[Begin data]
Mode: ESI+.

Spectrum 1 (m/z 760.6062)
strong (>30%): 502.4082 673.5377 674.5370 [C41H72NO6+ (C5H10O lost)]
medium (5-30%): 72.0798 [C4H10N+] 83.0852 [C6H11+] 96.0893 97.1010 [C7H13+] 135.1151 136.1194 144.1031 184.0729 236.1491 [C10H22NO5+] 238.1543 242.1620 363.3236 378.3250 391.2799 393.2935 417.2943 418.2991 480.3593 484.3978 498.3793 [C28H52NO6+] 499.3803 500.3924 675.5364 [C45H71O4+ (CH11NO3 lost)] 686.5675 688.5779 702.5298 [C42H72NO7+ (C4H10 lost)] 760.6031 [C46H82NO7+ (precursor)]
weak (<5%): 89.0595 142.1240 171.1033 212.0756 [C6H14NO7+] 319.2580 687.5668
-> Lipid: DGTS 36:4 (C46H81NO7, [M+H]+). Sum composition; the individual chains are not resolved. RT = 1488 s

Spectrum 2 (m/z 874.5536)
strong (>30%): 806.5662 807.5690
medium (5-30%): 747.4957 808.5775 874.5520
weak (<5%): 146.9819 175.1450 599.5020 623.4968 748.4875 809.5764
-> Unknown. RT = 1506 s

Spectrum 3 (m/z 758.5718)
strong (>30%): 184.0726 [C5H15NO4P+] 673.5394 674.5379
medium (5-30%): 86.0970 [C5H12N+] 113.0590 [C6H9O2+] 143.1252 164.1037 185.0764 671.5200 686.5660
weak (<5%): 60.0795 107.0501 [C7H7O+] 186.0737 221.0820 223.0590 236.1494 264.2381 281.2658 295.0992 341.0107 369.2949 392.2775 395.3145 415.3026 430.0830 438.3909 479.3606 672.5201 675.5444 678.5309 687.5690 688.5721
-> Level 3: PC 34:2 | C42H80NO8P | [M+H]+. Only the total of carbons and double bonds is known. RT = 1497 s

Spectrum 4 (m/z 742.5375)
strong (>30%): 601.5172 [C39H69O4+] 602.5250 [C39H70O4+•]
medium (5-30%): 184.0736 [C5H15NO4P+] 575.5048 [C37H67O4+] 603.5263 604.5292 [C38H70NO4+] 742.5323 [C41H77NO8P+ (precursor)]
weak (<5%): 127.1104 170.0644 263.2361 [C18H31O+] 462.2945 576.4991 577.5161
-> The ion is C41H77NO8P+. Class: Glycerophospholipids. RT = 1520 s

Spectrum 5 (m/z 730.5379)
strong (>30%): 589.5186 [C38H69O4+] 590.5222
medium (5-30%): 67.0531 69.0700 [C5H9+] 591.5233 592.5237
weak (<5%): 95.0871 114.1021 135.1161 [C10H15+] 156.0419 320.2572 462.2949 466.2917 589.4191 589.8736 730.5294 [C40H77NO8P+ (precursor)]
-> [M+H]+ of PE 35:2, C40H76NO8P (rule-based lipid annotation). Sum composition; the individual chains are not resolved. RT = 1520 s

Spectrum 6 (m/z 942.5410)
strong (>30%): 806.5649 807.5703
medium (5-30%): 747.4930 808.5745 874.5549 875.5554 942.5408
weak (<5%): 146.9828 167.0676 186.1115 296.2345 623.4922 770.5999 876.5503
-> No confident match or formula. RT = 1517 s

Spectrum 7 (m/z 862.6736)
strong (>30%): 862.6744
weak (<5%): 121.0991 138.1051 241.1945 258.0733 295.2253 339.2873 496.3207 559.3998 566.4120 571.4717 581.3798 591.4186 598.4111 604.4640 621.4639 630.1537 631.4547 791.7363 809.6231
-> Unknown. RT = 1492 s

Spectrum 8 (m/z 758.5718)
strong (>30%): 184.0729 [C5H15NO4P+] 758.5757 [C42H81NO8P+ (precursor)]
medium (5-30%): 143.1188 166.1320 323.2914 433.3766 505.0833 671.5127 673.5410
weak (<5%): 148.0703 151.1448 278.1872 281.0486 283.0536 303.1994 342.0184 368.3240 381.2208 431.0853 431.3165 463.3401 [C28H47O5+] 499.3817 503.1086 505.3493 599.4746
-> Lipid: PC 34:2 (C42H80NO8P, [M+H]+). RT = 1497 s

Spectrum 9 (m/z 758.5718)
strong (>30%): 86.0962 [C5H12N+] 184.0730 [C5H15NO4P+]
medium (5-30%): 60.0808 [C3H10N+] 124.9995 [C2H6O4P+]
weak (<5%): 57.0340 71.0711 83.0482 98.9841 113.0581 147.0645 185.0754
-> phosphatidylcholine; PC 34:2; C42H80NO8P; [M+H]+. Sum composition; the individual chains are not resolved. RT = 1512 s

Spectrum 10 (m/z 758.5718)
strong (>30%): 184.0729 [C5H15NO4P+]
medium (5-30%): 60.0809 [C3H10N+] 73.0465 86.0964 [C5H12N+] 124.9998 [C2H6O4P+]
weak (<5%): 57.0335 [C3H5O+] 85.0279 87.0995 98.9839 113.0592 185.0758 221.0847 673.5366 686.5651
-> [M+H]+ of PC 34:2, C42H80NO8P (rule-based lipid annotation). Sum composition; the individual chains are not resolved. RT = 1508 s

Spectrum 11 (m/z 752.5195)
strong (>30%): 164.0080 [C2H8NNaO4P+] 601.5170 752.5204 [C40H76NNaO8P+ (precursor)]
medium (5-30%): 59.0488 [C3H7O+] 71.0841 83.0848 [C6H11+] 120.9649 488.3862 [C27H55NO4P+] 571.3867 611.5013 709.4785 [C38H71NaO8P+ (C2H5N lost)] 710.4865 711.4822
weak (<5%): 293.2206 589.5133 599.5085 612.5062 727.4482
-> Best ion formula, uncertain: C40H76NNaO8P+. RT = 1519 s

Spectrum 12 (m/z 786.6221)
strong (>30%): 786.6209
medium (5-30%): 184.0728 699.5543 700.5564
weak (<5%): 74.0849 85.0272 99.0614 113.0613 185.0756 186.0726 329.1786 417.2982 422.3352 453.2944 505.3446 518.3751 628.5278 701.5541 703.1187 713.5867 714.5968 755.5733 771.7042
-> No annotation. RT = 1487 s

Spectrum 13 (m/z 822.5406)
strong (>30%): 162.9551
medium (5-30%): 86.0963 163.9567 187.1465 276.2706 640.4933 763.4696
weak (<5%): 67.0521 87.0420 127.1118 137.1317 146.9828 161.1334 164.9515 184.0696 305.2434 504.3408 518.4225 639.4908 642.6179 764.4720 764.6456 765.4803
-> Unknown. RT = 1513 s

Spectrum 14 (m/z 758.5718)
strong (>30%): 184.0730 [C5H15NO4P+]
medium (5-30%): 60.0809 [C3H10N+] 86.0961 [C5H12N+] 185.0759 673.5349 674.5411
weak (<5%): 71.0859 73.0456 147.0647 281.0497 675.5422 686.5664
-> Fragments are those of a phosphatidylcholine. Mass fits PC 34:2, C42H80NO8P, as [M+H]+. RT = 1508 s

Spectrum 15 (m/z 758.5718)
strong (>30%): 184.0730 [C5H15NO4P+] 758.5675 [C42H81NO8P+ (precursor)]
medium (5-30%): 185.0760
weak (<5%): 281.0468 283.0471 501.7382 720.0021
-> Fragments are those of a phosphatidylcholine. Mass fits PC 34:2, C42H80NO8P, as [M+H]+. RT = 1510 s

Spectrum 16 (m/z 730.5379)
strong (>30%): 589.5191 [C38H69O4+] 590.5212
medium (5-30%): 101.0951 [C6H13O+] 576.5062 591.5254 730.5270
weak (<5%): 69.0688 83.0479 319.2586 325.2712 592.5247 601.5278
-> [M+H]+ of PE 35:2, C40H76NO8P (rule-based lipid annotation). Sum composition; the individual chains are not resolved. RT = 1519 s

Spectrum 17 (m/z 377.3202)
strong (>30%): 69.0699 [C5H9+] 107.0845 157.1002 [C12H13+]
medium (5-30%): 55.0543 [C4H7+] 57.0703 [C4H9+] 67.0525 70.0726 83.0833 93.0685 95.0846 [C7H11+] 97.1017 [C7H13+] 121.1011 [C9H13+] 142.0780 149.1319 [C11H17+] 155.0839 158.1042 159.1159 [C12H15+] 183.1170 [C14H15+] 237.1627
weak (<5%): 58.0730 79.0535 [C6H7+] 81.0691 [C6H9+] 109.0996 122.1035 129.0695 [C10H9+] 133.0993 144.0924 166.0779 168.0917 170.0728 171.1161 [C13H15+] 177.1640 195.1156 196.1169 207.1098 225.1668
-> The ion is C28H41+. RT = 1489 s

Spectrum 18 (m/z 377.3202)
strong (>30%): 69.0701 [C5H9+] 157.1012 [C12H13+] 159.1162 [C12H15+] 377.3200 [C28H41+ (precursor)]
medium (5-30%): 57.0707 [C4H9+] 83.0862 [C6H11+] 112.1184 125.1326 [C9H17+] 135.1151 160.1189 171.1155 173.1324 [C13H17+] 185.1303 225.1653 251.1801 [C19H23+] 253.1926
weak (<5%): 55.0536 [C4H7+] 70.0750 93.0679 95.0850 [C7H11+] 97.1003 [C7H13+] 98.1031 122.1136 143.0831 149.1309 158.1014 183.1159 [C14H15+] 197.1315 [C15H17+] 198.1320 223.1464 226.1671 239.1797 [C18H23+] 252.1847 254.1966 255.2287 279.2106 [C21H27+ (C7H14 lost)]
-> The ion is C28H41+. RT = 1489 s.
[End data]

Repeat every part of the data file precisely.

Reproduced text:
Mode: ESI+.

Spectrum 1 (m/z 760.6062)
strong (>30%): 502.4082 673.5377 674.5370 [C41H72NO6+ (C5H10O lost)]
medium (5-30%): 72.0798 [C4H10N+] 83.0852 [C6H11+] 96.0893 97.1010 [C7H13+] 135.1151 136.1194 144.1031 184.0729 236.1491 [C10H22NO5+] 238.1543 242.1620 363.3236 378.3250 391.2799 393.2935 417.2943 418.2991 480.3593 484.3978 498.3793 [C28H52NO6+] 499.3803 500.3924 675.5364 [C45H71O4+ (CH11NO3 lost)] 686.5675 688.5779 702.5298 [C42H72NO7+ (C4H10 lost)] 760.6031 [C46H82NO7+ (precursor)]
weak (<5%): 89.0595 142.1240 171.1033 212.0756 [C6H14NO7+] 319.2580 687.5668
-> Lipid: DGTS 36:4 (C46H81NO7, [M+H]+). Sum composition; the individual chains are not resolved. RT = 1488 s

Spectrum 2 (m/z 874.5536)
strong (>30%): 806.5662 807.5690
medium (5-30%): 747.4957 808.5775 874.5520
weak (<5%): 146.9819 175.1450 599.5020 623.4968 748.4875 809.5764
-> Unknown. RT = 1506 s

Spectrum 3 (m/z 758.5718)
strong (>30%): 184.0726 [C5H15NO4P+] 673.5394 674.5379
medium (5-30%): 86.0970 [C5H12N+] 113.0590 [C6H9O2+] 143.1252 164.1037 185.0764 671.5200 686.5660
weak (<5%): 60.0795 107.0501 [C7H7O+] 186.0737 221.0820 223.0590 236.1494 264.2381 281.2658 295.0992 341.0107 369.2949 392.2775 395.3145 415.3026 430.0830 438.3909 479.3606 672.5201 675.5444 678.5309 687.5690 688.5721
-> Level 3: PC 34:2 | C42H80NO8P | [M+H]+. Only the total of carbons and double bonds is known. RT = 1497 s

Spectrum 4 (m/z 742.5375)
strong (>30%): 601.5172 [C39H69O4+] 602.5250 [C39H70O4+•]
medium (5-30%): 184.0736 [C5H15NO4P+] 575.5048 [C37H67O4+] 603.5263 604.5292 [C38H70NO4+] 742.5323 [C41H77NO8P+ (precursor)]
weak (<5%): 127.1104 170.0644 263.2361 [C18H31O+] 462.2945 576.4991 577.5161
-> The ion is C41H77NO8P+. Class: Glycerophospholipids. RT = 1520 s

Spectrum 5 (m/z 730.5379)
strong (>30%): 589.5186 [C38H69O4+] 590.5222
medium (5-30%): 67.0531 69.0700 [C5H9+] 591.5233 592.5237
weak (<5%): 95.0871 114.1021 135.1161 [C10H15+] 156.0419 320.2572 462.2949 466.2917 589.4191 589.8736 730.5294 [C40H77NO8P+ (precursor)]
-> [M+H]+ of PE 35:2, C40H76NO8P (rule-based lipid annotation). Sum composition; the individual chains are not resolved. RT = 1520 s

Spectrum 6 (m/z 942.5410)
strong (>30%): 806.5649 807.5703
medium (5-30%): 747.4930 808.5745 874.5549 875.5554 942.5408
weak (<5%): 146.9828 167.0676 186.1115 296.2345 623.4922 770.5999 876.5503
-> No confident match or formula. RT = 1517 s

Spectrum 7 (m/z 862.6736)
strong (>30%): 862.6744
weak (<5%): 121.0991 138.1051 241.1945 258.0733 295.2253 339.2873 496.3207 559.3998 566.4120 571.4717 581.3798 591.4186 598.4111 604.4640 621.4639 630.1537 631.4547 791.7363 809.6231
-> Unknown. RT = 1492 s

Spectrum 8 (m/z 758.5718)
strong (>30%): 184.0729 [C5H15NO4P+] 758.5757 [C42H81NO8P+ (precursor)]
medium (5-30%): 143.1188 166.1320 323.2914 433.3766 505.0833 671.5127 673.5410
weak (<5%): 148.0703 151.1448 278.1872 281.0486 283.0536 303.1994 342.0184 368.3240 381.2208 431.0853 431.3165 463.3401 [C28H47O5+] 499.3817 503.1086 505.3493 599.4746
-> Lipid: PC 34:2 (C42H80NO8P, [M+H]+). RT = 1497 s

Spectrum 9 (m/z 758.5718)
strong (>30%): 86.0962 [C5H12N+] 184.0730 [C5H15NO4P+]
medium (5-30%): 60.0808 [C3H10N+] 124.9995 [C2H6O4P+]
weak (<5%): 57.0340 71.0711 83.0482 98.9841 113.0581 147.0645 185.0754
-> phosphatidylcholine; PC 34:2; C42H80NO8P; [M+H]+. Sum composition; the individual chains are not resolved. RT = 1512 s

Spectrum 10 (m/z 758.5718)
strong (>30%): 184.0729 [C5H15NO4P+]
medium (5-30%): 60.0809 [C3H10N+] 73.0465 86.0964 [C5H12N+] 124.9998 [C2H6O4P+]
weak (<5%): 57.0335 [C3H5O+] 85.0279 87.0995 98.9839 113.0592 185.0758 221.0847 673.5366 686.5651
-> [M+H]+ of PC 34:2, C42H80NO8P (rule-based lipid annotation). Sum composition; the individual chains are not resolved. RT = 1508 s

Spectrum 11 (m/z 752.5195)
strong (>30%): 164.0080 [C2H8NNaO4P+] 601.5170 752.5204 [C40H76NNaO8P+ (precursor)]
medium (5-30%): 59.0488 [C3H7O+] 71.0841 83.0848 [C6H11+] 120.9649 488.3862 [C27H55NO4P+] 571.3867 611.5013 709.4785 [C38H71NaO8P+ (C2H5N lost)] 710.4865 711.4822
weak (<5%): 293.2206 589.5133 599.5085 612.5062 727.4482
-> Best ion formula, uncertain: C40H76NNaO8P+. RT = 1519 s

Spectrum 12 (m/z 786.6221)
strong (>30%): 786.6209
medium (5-30%): 184.0728 699.5543 700.5564
weak (<5%): 74.0849 85.0272 99.0614 113.0613 185.0756 186.0726 329.1786 417.2982 422.3352 453.2944 505.3446 518.3751 628.5278 701.5541 703.1187 713.5867 714.5968 755.5733 771.7042
-> No annotation. RT = 1487 s

Spectrum 13 (m/z 822.5406)
strong (>30%): 162.9551
medium (5-30%): 86.0963 163.9567 187.1465 276.2706 640.4933 763.4696
weak (<5%): 67.0521 87.0420 127.1118 137.1317 146.9828 161.1334 164.9515 184.0696 305.2434 504.3408 518.4225 639.4908 642.6179 764.4720 764.6456 765.4803
-> Unknown. RT = 1513 s

Spectrum 14 (m/z 758.5718)
strong (>30%): 184.0730 [C5H15NO4P+]
medium (5-30%): 60.0809 [C3H10N+] 86.0961 [C5H12N+] 185.0759 673.5349 674.5411
weak (<5%): 71.0859 73.0456 147.0647 281.0497 675.5422 686.5664
-> Fragments are those of a phosphatidylcholine. Mass fits PC 34:2, C42H80NO8P, as [M+H]+. RT = 1508 s

Spectrum 15 (m/z 758.5718)
strong (>30%): 184.0730 [C5H15NO4P+] 758.5675 [C42H81NO8P+ (precursor)]
medium (5-30%): 185.0760
weak (<5%): 281.0468 283.0471 501.7382 720.0021
-> Fragments are those of a phosphatidylcholine. Mass fits PC 34:2, C42H80NO8P, as [M+H]+. RT = 1510 s

Spectrum 16 (m/z 730.5379)
strong (>30%): 589.5191 [C38H69O4+] 590.5212
medium (5-30%): 101.0951 [C6H13O+] 576.5062 591.5254 730.5270
weak (<5%): 69.0688 83.0479 319.2586 325.2712 592.5247 601.5278
-> [M+H]+ of PE 35:2, C40H76NO8P (rule-based lipid annotation). Sum composition; the individual chains are not resolved. RT = 1519 s

Spectrum 17 (m/z 377.3202)
strong (>30%): 69.0699 [C5H9+] 107.0845 157.1002 [C12H13+]
medium (5-30%): 55.0543 [C4H7+] 57.0703 [C4H9+] 67.0525 70.0726 83.0833 93.0685 95.0846 [C7H11+] 97.1017 [C7H13+] 121.1011 [C9H13+] 142.0780 149.1319 [C11H17+] 155.0839 158.1042 159.1159 [C12H15+] 183.1170 [C14H15+] 237.1627
weak (<5%): 58.0730 79.0535 [C6H7+] 81.0691 [C6H9+] 109.0996 122.1035 129.0695 [C10H9+] 133.0993 144.0924 166.0779 168.0917 170.0728 171.1161 [C13H15+] 177.1640 195.1156 196.1169 207.1098 225.1668
-> The ion is C28H41+. RT = 1489 s

Spectrum 18 (m/z 377.3202)
strong (>30%): 69.0701 [C5H9+] 157.1012 [C12H13+] 159.1162 [C12H15+] 377.3200 [C28H41+ (precursor)]
medium (5-30%): 57.0707 [C4H9+] 83.0862 [C6H11+] 112.1184 125.1326 [C9H17+] 135.1151 160.1189 171.1155 173.1324 [C13H17+] 185.1303 225.1653 251.1801 [C19H23+] 253.1926
weak (<5%): 55.0536 [C4H7+] 70.0750 93.0679 95.0850 [C7H11+] 97.1003 [C7H13+] 98.1031 122.1136 143.0831 149.1309 158.1014 183.1159 [C14H15+] 197.1315 [C15H17+] 198.1320 223.1464 226.1671 239.1797 [C18H23+] 252.1847 254.1966 255.2287 279.2106 [C21H27+ (C7H14 lost)]
-> The ion is C28H41+. RT = 1489 s.